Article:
We’re past the halfway mark of the season, but heading into the All-Star break, so it’s a good time to hand out some midseason awards.
By PETE GRATHOFF
The Kansas City Star
• AL MVP: Miguel Cabrera, Tigers. With a good game today, Cabrera has a chance to go into the break with 30 homers and 100 RBIs, which is a good season for most players. Cabrera leads the AL in average and on-base percentage and has the inside track to a second straight MVP. But it looks as if he’ll be pushed by Baltimore’s Chris Davis, who already has 35 homers and 26 doubles, and has a better slugging percentage, as well as Davis’ teammate Manny Machado, who could set the record for doubles in a season.
• NL MVP: Paul Goldschmidt, Diamondbacks. Goldschmidt leads the NL in RBIs (77), has 21 homers and is third in OPS (.957). But there are a lot of good candidates, including Colorado’s Carlos Gonzalez, Cincinnati’s Joey Votto and St. Louis’ Yadier Molina, so this isn’t written in stone.
• AL Cy Young: Max Scherzer, Tigers. The former Mizzou star has a 13-1 record, still remarkable despite Saturday’s loss, but Scherzer gets the nod for his 0.95 WHIP and 146 strikeouts. He’s the best pitcher on a staff that includes Justin Verlander.
• NL Cy Young: Clayton Kershaw, Dodgers. He leads the NL in ERA (1.89) and WHIP (0.90) and his 129 strikeouts are second to the Mets’ Matt Harvey. It’s been a sensational season for Harvey, who finishes just a tick behind Kershaw, but ahead of Cardinals’ ace Adam Wainwright.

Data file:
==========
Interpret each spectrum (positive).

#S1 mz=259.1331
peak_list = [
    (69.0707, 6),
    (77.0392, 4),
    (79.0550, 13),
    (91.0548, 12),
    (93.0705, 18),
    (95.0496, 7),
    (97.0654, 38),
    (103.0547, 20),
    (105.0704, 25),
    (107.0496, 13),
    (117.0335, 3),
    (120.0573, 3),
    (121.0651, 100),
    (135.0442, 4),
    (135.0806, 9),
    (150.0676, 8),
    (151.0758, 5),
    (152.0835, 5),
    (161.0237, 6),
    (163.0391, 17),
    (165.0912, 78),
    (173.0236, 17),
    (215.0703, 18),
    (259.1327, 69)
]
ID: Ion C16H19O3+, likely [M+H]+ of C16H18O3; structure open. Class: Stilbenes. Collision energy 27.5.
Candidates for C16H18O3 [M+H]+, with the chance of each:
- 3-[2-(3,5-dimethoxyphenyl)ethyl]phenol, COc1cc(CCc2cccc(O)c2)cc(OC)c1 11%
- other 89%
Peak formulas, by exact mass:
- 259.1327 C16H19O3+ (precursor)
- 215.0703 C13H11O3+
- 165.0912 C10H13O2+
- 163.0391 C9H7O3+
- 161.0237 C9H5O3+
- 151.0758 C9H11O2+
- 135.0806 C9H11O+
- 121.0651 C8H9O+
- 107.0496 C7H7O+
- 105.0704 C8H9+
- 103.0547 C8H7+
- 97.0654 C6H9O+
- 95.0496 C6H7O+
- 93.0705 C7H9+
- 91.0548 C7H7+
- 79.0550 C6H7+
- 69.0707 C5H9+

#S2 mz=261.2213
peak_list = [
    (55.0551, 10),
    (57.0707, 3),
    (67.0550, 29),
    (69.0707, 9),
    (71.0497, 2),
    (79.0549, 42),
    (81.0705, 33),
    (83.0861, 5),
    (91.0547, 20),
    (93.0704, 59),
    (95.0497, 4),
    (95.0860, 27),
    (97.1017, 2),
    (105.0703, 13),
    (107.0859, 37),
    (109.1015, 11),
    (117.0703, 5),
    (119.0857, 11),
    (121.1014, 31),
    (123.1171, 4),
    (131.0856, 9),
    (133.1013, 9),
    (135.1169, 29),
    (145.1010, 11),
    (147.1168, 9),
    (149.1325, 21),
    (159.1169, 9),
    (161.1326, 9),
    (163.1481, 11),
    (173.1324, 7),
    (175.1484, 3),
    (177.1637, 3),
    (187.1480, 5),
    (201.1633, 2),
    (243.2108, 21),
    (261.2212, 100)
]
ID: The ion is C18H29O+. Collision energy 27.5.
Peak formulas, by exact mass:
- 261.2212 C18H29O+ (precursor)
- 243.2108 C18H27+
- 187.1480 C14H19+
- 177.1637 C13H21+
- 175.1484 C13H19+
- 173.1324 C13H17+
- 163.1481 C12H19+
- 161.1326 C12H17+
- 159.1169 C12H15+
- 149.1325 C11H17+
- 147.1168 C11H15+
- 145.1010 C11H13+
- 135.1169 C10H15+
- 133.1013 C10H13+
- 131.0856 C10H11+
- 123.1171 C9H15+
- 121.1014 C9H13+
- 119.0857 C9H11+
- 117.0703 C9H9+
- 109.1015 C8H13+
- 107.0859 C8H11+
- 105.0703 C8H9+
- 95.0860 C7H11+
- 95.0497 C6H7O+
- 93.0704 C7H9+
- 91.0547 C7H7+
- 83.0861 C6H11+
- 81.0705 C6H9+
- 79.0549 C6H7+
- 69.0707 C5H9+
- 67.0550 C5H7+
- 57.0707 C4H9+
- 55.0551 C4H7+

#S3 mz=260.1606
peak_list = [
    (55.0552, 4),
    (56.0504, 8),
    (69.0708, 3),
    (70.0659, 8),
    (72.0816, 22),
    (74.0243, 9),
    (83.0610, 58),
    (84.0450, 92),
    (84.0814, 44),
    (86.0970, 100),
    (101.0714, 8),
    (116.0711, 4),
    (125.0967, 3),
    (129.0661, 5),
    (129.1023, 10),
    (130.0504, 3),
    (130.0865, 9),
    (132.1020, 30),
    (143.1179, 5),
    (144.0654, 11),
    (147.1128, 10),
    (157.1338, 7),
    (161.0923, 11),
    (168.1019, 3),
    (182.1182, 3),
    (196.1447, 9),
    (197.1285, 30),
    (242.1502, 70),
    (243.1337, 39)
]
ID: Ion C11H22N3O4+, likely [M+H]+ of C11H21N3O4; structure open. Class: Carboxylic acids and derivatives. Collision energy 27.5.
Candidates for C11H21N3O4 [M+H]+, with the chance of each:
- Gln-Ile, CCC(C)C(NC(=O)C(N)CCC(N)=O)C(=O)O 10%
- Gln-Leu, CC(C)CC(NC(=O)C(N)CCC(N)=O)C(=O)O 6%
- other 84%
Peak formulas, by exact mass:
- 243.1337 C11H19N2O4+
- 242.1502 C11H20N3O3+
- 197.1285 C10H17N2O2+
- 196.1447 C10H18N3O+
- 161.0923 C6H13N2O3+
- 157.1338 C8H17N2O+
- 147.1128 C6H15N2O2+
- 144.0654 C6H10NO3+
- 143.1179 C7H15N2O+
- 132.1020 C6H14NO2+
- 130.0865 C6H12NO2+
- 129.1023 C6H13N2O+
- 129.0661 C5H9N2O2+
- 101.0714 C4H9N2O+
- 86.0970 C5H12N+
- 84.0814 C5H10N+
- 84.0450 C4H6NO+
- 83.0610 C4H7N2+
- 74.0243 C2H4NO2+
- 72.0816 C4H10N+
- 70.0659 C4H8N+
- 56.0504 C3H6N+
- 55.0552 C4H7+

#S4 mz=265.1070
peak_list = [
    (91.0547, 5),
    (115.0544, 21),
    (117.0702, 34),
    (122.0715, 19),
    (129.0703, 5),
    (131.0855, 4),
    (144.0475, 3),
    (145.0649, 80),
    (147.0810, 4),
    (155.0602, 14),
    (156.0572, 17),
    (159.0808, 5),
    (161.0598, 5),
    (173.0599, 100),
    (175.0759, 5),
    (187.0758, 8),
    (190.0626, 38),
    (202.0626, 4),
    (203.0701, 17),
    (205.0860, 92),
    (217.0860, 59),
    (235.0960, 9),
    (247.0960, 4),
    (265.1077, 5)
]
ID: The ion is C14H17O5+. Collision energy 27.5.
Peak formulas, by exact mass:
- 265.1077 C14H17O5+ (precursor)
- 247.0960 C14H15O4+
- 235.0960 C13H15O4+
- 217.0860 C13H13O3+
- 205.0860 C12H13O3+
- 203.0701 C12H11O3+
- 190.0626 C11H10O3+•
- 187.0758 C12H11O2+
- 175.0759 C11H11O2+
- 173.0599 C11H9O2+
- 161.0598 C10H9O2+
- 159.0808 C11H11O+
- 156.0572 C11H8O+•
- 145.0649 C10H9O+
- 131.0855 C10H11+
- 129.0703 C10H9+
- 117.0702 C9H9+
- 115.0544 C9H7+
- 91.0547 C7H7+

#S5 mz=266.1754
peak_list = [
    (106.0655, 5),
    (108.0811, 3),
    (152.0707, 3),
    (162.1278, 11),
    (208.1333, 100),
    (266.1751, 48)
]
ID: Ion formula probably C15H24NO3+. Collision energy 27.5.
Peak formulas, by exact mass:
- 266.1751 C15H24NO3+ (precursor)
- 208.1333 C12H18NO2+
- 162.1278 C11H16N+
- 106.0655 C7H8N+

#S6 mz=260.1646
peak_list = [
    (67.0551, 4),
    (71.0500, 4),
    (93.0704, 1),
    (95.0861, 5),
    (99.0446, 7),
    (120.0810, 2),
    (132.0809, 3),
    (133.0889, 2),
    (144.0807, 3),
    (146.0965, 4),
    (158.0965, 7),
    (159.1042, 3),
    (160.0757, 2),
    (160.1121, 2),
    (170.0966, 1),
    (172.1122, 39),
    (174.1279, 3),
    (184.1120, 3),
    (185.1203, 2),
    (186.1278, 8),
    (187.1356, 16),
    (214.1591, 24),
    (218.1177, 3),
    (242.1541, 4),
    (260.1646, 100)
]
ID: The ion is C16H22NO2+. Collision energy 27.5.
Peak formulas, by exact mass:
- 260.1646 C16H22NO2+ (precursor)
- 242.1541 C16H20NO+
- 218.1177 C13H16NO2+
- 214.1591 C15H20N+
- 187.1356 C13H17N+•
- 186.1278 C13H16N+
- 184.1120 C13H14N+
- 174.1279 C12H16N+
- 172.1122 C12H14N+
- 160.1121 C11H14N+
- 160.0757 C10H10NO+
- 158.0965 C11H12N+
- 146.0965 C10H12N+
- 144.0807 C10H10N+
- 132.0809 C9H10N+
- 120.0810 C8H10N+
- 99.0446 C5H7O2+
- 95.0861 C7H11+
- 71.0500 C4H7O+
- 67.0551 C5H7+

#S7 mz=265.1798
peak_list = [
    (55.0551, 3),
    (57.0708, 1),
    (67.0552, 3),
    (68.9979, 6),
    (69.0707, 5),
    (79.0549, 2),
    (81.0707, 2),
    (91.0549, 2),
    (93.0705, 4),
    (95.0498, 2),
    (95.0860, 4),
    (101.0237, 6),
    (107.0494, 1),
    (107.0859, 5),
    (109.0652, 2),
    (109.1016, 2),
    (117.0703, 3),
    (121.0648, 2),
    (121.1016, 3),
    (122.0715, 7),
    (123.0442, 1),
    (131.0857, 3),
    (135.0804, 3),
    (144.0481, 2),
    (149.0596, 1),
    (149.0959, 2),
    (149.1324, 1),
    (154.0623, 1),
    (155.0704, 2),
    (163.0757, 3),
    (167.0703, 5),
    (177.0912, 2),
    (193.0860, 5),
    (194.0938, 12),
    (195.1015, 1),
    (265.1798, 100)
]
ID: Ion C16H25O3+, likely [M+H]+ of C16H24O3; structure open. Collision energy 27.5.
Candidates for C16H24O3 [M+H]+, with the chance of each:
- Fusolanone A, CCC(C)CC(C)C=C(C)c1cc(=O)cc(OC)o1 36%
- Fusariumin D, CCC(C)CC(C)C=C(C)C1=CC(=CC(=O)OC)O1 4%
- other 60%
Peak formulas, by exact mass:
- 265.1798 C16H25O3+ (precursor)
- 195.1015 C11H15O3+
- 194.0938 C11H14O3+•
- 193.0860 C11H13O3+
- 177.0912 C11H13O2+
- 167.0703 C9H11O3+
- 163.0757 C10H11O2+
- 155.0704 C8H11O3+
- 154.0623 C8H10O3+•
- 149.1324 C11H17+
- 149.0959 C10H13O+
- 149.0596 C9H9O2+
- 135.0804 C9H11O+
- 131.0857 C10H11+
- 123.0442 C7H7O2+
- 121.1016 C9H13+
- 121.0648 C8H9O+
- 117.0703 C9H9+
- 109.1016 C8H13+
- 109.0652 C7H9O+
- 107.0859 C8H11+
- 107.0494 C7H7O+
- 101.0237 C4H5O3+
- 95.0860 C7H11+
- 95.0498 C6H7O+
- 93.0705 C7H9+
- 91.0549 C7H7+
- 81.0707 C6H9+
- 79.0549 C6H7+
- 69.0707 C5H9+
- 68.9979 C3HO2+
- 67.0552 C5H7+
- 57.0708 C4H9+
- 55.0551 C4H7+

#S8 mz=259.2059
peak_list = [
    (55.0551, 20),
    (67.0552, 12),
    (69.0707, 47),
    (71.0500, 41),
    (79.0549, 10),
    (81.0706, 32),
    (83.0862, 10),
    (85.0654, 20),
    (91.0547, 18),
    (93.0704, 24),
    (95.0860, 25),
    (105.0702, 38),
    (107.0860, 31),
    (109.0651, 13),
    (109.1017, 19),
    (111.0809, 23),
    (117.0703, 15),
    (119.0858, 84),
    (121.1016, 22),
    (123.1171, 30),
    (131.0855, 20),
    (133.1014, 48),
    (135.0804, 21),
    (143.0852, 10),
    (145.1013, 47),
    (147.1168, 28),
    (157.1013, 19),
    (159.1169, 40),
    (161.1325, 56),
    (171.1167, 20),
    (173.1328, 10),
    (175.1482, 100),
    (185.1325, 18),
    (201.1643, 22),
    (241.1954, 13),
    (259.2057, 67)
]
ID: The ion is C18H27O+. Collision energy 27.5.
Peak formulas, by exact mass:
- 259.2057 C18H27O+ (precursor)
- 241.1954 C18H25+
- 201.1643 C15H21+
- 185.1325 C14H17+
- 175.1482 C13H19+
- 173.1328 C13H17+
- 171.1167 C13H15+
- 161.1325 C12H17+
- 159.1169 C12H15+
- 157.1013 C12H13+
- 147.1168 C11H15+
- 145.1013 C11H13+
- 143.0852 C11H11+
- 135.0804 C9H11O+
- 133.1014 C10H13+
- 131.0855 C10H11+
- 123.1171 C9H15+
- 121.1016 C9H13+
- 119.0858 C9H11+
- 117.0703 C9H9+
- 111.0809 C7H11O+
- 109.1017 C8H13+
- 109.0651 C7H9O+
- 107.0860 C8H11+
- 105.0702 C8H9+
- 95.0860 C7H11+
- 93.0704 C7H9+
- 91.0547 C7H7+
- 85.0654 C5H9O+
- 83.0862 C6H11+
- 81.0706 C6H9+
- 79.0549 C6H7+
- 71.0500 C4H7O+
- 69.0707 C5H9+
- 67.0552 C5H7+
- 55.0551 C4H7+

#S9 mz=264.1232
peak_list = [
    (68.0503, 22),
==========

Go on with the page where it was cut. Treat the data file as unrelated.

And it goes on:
• AL rookie of the year: David Lough, Royals. A homer pick? Not necessarily. He’s third among AL rookies in slugging percentage (.449), second in doubles (11) and third in home runs (six). Boston’s Jose Iglesias may be his toughest competition.
• NL rookie of the year: Jose Fernandez, Marlins. Cardinals starter Shelby Miller has gotten a fair amount of ink, but Fernandez has been slightly better. He has a 2.83 ERA with a 1.07 WHIP and 99 strikeouts in 982/3 innings. The Dodgers’ Yasiel Puig easily could end up the runaway winner of this award.
• AL manager of the year: John Farrell, Red Sox. After an absolute disaster under Bobby Valentine in 2012, the Red Sox probably were going to improve no matter who took over. But the Red Sox have the best record in the AL. Clay Buchholz returned to dominance before being injured, but his absence still hasn’t slowed Boston.
• NL manager of the year: Clint Hurdle, Pirates. That 20-year streak of not finishing above .500 has to end this year, right? Pittsburgh is playing .600 ball and thinking playoffs, so if that keeps up, it’s Hurdle’s award to lose. However, the Pirates have tanked in the second half of the last two seasons, so that could be the team’s biggest, er, hurdle.